CODART, Dutch and Flemish art in museums worldwide

Rembrandt at work: the great self-portrait from Kenwood House

Exhibition: 3 April - 20 May 2012

From the museum press release, 3 April 2012

Kenwood House, the London museum that holds the art collection known as the Iveagh Bequest, is closed for renovations until fall 2013. By special arrangement, Rembrandt’s Portrait of the artist (ca. 1665), which has never before traveled outside Europe, is on loan to The Metropolitan Museum of Art through May 20, 2012. This great canvas now hangs next to the Metropolitan Museum’s own Self-portrait by Rembrandt of 1660, providing a rare opportunity to compare the two works which, although close in date, are utterly different in scale, format, and expression. Both were painted during a period of economic difficulties for the artist. The loan is also an occasion for the Museum to bring together in one gallery the late Rembrandts from the collection, including Aristotle with a bust of Homer (1653), Hendrickje Stoffels (mid-1650s), The Standard Bearer (1654), and Woman with a Pink (ca. 1660-64).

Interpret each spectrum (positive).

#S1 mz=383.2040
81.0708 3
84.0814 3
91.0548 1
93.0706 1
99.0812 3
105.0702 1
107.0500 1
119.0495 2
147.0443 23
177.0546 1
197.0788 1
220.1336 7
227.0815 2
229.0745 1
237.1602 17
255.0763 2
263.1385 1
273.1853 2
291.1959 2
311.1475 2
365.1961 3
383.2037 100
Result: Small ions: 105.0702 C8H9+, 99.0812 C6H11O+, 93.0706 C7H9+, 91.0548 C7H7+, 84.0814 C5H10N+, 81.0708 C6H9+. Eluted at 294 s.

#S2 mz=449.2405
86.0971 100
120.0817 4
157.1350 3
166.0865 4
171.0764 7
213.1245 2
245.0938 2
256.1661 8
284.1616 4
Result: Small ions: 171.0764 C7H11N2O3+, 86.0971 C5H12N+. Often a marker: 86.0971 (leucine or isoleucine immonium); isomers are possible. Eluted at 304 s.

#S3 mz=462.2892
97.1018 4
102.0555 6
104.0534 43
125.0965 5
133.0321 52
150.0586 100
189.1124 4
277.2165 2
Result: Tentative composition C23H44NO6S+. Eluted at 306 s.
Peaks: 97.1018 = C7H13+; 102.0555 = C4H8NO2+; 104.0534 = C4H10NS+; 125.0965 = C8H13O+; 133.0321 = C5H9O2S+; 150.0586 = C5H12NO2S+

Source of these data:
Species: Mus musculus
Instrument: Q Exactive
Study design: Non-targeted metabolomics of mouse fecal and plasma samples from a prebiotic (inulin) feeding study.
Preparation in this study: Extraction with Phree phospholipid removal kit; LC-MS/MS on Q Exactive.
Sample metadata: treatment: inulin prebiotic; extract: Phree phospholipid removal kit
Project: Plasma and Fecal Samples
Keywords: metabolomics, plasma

Throughout his career Rembrandt painted, etched, and drew himself in various guises and for different purposes. Two of his earliest self-portraits, both of 1629, are currently on view at the Metropolitan Museum in the exhibition Rembrandt and Degas: Portrait of the Artist as a Young Man. Like his early self-portrait prints, the early painted self-portraits were studies of expression and naturalistic effects, intended more as works of art than as records of an individual.

As a celebrated artist in Amsterdam during the 1630s and early 1640s, Rembrandt painted self-portraits that were not only collectors’ items but also public statements about his artistic stature, inventiveness, and emulation of great masters of the past such as Dürer, Raphael, and Titian. In contrast, the late self-portraits (ca. 1650–69) seem more straightforward and show the aging artist in everyday attire, with a beret or a linen studio cap. Dating from about 1665, Rembrandt’s Portrait of the Artist is justly renowned as one of the most haunting masterpieces by the artist. Grand in size, it is exceptional in showing the artist in work clothes holding his painter’s palette, brushes, and maulstick before two circles inscribed on the wall behind him.

Related events